Ancient Chinese painting auctioned for almost US$60 million A nearly 1,000-year-old ink painting by one of China's greatest literati masters Su Shi fetched US$59.5 million at auction, Christie's said Monday (Nov 26). To get more chinese painting, you can visit shine news official website. The auction house has described the Song Dynasty artwork created by Su as "one of the world's rarest Chinese paintings".Entitled "Wood and Rock", the ink-on-paper handscroll depicts a dragon-like old tree with withered branches and a sharp rock resting at its root. The painting was the most expensive item ever sold in Christie's Asia, it said. Su Shi, also known as Su Dongpo, is one of the most important cultural figures in Chinese history and was an esteemed scholar, poet, prose-writer, painter, calligrapher and statesman. The 185.5cm-long scroll is inscribed with calligraphy and the poems of four important literati of the 11th century in China, and also exhibits the seals of 41 collectors.The number of the works securely attributed to him are very few, probably only two or three. They are extremely rare," Jonathan Stone, deputy chairman for Christie's Asian art department, said in an earlier preview. In 2010, "Dizhuming", a Chinese calligraphy scroll by Huang Tingjian - Su Shi's student - sold for US$64 million at Poly Auction in Beijing. Hong Kong's auction houses have seen frenzied bidding among Asian buyers in recent years, with sales of diamonds, paintings and ancient ceramics shattering world records. A 10-metre-long triptych entitled "Juin-Octobre 1985" by Zao Wou-Ki - one of the 20th century's most prominent Chinese painters - fetched US$65 million at Sotheby's Hong Kong in September.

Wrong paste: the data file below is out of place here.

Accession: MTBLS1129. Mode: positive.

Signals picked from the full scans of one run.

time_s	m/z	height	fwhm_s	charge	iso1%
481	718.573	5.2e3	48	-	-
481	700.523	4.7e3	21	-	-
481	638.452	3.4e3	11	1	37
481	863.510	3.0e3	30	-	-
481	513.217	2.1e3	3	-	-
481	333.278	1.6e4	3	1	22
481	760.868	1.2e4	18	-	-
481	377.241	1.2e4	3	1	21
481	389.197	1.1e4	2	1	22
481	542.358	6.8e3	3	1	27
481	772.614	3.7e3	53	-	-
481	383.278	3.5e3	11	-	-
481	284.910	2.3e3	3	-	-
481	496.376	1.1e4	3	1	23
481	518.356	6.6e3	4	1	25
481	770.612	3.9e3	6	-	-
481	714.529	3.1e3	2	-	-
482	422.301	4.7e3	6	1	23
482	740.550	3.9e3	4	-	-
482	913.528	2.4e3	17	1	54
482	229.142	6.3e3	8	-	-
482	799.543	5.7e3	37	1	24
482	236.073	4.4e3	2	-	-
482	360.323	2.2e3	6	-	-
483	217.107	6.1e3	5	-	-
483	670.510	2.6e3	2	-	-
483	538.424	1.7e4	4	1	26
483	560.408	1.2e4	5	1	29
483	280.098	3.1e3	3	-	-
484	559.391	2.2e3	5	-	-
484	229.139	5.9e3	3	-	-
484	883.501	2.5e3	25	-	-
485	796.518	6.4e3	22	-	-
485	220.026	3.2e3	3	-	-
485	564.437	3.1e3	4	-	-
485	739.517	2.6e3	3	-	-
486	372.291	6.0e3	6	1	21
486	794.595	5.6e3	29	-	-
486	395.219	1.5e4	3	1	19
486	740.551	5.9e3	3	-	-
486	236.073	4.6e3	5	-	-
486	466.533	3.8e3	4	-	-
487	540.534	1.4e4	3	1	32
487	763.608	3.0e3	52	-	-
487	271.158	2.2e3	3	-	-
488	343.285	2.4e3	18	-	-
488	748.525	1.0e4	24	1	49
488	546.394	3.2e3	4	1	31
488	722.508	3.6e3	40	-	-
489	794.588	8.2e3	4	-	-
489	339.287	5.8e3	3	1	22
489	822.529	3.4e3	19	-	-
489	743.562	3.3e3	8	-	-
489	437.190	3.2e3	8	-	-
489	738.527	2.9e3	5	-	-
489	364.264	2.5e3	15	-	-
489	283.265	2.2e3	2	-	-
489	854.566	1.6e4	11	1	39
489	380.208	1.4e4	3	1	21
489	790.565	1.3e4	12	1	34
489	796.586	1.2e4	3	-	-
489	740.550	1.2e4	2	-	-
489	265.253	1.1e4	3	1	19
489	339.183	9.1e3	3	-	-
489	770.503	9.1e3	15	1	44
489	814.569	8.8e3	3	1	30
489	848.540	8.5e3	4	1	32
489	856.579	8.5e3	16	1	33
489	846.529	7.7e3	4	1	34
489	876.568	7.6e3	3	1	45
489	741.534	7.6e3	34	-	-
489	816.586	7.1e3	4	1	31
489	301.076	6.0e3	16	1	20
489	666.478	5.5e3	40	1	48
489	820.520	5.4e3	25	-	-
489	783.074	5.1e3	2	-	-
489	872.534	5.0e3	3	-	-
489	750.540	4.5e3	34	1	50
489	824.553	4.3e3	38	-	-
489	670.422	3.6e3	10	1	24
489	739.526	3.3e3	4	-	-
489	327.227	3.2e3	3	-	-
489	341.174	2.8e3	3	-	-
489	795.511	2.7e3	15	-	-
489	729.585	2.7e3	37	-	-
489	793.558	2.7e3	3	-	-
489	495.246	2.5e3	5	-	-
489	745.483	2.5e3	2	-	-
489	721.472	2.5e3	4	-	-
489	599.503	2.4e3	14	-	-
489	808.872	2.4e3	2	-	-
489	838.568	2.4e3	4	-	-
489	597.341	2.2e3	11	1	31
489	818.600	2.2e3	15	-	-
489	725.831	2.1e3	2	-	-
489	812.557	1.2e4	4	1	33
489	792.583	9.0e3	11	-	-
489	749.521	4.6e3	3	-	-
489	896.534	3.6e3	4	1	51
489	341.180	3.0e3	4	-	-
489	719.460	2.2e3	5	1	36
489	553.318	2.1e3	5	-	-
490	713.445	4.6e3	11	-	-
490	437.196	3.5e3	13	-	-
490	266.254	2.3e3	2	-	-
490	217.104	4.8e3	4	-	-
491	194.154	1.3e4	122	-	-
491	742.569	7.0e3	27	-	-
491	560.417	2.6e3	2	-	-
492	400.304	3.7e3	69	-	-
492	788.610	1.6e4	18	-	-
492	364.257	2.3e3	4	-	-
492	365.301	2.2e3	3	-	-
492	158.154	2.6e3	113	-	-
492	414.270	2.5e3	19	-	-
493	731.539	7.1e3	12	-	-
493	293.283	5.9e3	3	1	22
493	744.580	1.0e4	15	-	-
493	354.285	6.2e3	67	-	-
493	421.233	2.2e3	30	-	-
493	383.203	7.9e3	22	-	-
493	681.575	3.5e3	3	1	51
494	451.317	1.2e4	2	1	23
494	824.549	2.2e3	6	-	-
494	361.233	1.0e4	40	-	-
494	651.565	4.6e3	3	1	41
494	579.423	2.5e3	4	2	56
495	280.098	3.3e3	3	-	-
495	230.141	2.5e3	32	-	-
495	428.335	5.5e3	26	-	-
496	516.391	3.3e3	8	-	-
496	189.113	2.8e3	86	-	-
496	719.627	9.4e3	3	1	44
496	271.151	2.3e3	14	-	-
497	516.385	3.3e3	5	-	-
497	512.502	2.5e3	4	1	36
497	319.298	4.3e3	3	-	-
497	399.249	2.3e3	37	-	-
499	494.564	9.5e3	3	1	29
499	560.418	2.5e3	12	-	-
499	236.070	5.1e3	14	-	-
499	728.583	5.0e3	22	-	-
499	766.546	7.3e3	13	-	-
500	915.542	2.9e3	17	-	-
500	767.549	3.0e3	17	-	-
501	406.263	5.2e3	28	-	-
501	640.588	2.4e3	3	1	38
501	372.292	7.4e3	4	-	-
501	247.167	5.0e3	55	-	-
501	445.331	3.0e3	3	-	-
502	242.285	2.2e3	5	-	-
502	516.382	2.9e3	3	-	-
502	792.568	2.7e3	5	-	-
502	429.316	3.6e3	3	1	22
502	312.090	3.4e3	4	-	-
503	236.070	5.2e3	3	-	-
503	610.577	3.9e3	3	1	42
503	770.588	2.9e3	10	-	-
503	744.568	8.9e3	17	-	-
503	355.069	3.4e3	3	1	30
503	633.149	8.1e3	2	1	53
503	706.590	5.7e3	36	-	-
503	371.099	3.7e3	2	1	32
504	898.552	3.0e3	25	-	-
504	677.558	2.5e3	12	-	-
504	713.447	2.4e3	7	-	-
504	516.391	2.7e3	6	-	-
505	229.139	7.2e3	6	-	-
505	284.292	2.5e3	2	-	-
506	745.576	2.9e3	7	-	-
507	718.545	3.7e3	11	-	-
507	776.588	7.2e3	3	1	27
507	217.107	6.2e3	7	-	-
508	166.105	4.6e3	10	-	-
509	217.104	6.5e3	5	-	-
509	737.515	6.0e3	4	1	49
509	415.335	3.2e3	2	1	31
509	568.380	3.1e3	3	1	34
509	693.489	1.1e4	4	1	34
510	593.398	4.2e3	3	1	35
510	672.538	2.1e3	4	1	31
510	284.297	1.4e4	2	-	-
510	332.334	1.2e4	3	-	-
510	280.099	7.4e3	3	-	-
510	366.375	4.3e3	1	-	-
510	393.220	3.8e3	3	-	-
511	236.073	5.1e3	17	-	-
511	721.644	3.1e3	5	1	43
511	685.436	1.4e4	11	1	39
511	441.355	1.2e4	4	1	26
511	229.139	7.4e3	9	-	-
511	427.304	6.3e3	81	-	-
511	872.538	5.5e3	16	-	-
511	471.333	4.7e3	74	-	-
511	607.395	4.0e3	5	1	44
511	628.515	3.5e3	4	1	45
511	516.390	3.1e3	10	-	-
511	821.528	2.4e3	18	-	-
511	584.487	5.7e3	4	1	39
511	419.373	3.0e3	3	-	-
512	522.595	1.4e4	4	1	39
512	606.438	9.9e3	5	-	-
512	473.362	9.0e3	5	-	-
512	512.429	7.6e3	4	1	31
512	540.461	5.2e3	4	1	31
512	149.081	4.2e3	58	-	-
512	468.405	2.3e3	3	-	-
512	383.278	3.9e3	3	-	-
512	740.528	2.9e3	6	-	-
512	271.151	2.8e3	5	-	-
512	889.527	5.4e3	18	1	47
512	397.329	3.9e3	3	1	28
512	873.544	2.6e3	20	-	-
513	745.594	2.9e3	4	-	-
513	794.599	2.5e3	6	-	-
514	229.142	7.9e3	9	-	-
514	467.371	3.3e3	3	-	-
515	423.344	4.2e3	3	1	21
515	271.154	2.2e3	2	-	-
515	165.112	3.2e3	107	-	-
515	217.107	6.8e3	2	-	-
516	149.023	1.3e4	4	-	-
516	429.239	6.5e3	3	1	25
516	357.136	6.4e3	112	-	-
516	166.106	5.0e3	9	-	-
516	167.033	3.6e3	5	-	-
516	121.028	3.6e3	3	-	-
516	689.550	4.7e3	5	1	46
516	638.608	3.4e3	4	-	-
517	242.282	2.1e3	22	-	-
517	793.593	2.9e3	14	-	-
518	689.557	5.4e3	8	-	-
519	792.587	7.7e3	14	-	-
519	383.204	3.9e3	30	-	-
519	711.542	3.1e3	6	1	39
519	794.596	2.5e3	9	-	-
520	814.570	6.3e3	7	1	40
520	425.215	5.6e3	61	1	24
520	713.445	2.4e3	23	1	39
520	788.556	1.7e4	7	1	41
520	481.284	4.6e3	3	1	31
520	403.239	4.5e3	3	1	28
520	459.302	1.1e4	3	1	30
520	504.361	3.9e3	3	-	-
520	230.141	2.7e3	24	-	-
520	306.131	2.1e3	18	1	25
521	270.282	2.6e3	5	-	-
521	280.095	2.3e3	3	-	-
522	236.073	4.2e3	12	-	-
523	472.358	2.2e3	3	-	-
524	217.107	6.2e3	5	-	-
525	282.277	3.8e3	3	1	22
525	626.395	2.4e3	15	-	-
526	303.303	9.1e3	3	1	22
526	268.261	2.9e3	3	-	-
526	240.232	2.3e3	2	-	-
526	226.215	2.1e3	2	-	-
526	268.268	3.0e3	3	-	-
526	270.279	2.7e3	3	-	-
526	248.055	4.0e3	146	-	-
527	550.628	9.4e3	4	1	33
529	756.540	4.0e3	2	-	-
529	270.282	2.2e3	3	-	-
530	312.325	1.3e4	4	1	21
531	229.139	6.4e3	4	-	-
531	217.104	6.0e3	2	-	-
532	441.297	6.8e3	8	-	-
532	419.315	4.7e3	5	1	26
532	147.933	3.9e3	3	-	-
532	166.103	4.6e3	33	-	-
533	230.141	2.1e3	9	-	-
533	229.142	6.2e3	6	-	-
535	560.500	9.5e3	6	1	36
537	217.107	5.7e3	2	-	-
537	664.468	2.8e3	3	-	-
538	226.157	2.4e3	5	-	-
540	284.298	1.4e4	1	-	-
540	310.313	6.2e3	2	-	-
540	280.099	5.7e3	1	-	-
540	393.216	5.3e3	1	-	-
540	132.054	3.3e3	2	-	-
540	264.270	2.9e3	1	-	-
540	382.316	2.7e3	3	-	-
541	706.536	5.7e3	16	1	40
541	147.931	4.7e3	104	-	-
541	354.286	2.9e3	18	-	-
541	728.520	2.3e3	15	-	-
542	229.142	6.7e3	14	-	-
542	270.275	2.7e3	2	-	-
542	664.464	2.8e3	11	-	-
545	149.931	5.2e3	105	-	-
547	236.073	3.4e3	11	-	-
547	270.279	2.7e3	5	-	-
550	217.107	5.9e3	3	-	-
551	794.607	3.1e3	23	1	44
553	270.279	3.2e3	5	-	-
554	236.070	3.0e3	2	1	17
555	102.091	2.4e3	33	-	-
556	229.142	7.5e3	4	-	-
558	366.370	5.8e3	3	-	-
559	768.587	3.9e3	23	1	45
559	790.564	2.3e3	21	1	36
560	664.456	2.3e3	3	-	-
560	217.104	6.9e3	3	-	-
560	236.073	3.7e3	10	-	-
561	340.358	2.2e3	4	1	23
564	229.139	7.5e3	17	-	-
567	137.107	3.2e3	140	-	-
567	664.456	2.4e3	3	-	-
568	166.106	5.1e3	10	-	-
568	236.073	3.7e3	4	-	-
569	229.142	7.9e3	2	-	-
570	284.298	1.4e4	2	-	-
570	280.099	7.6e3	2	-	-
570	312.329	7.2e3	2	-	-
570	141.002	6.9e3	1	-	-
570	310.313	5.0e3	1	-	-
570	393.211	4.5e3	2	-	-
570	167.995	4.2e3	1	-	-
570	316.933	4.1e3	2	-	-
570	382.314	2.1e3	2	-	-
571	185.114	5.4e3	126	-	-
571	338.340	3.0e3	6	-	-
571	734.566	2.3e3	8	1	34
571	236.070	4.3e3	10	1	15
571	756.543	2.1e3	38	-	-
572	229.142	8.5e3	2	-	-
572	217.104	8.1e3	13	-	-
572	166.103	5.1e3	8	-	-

CBOT soybeans up sharply amid renewed trade hopes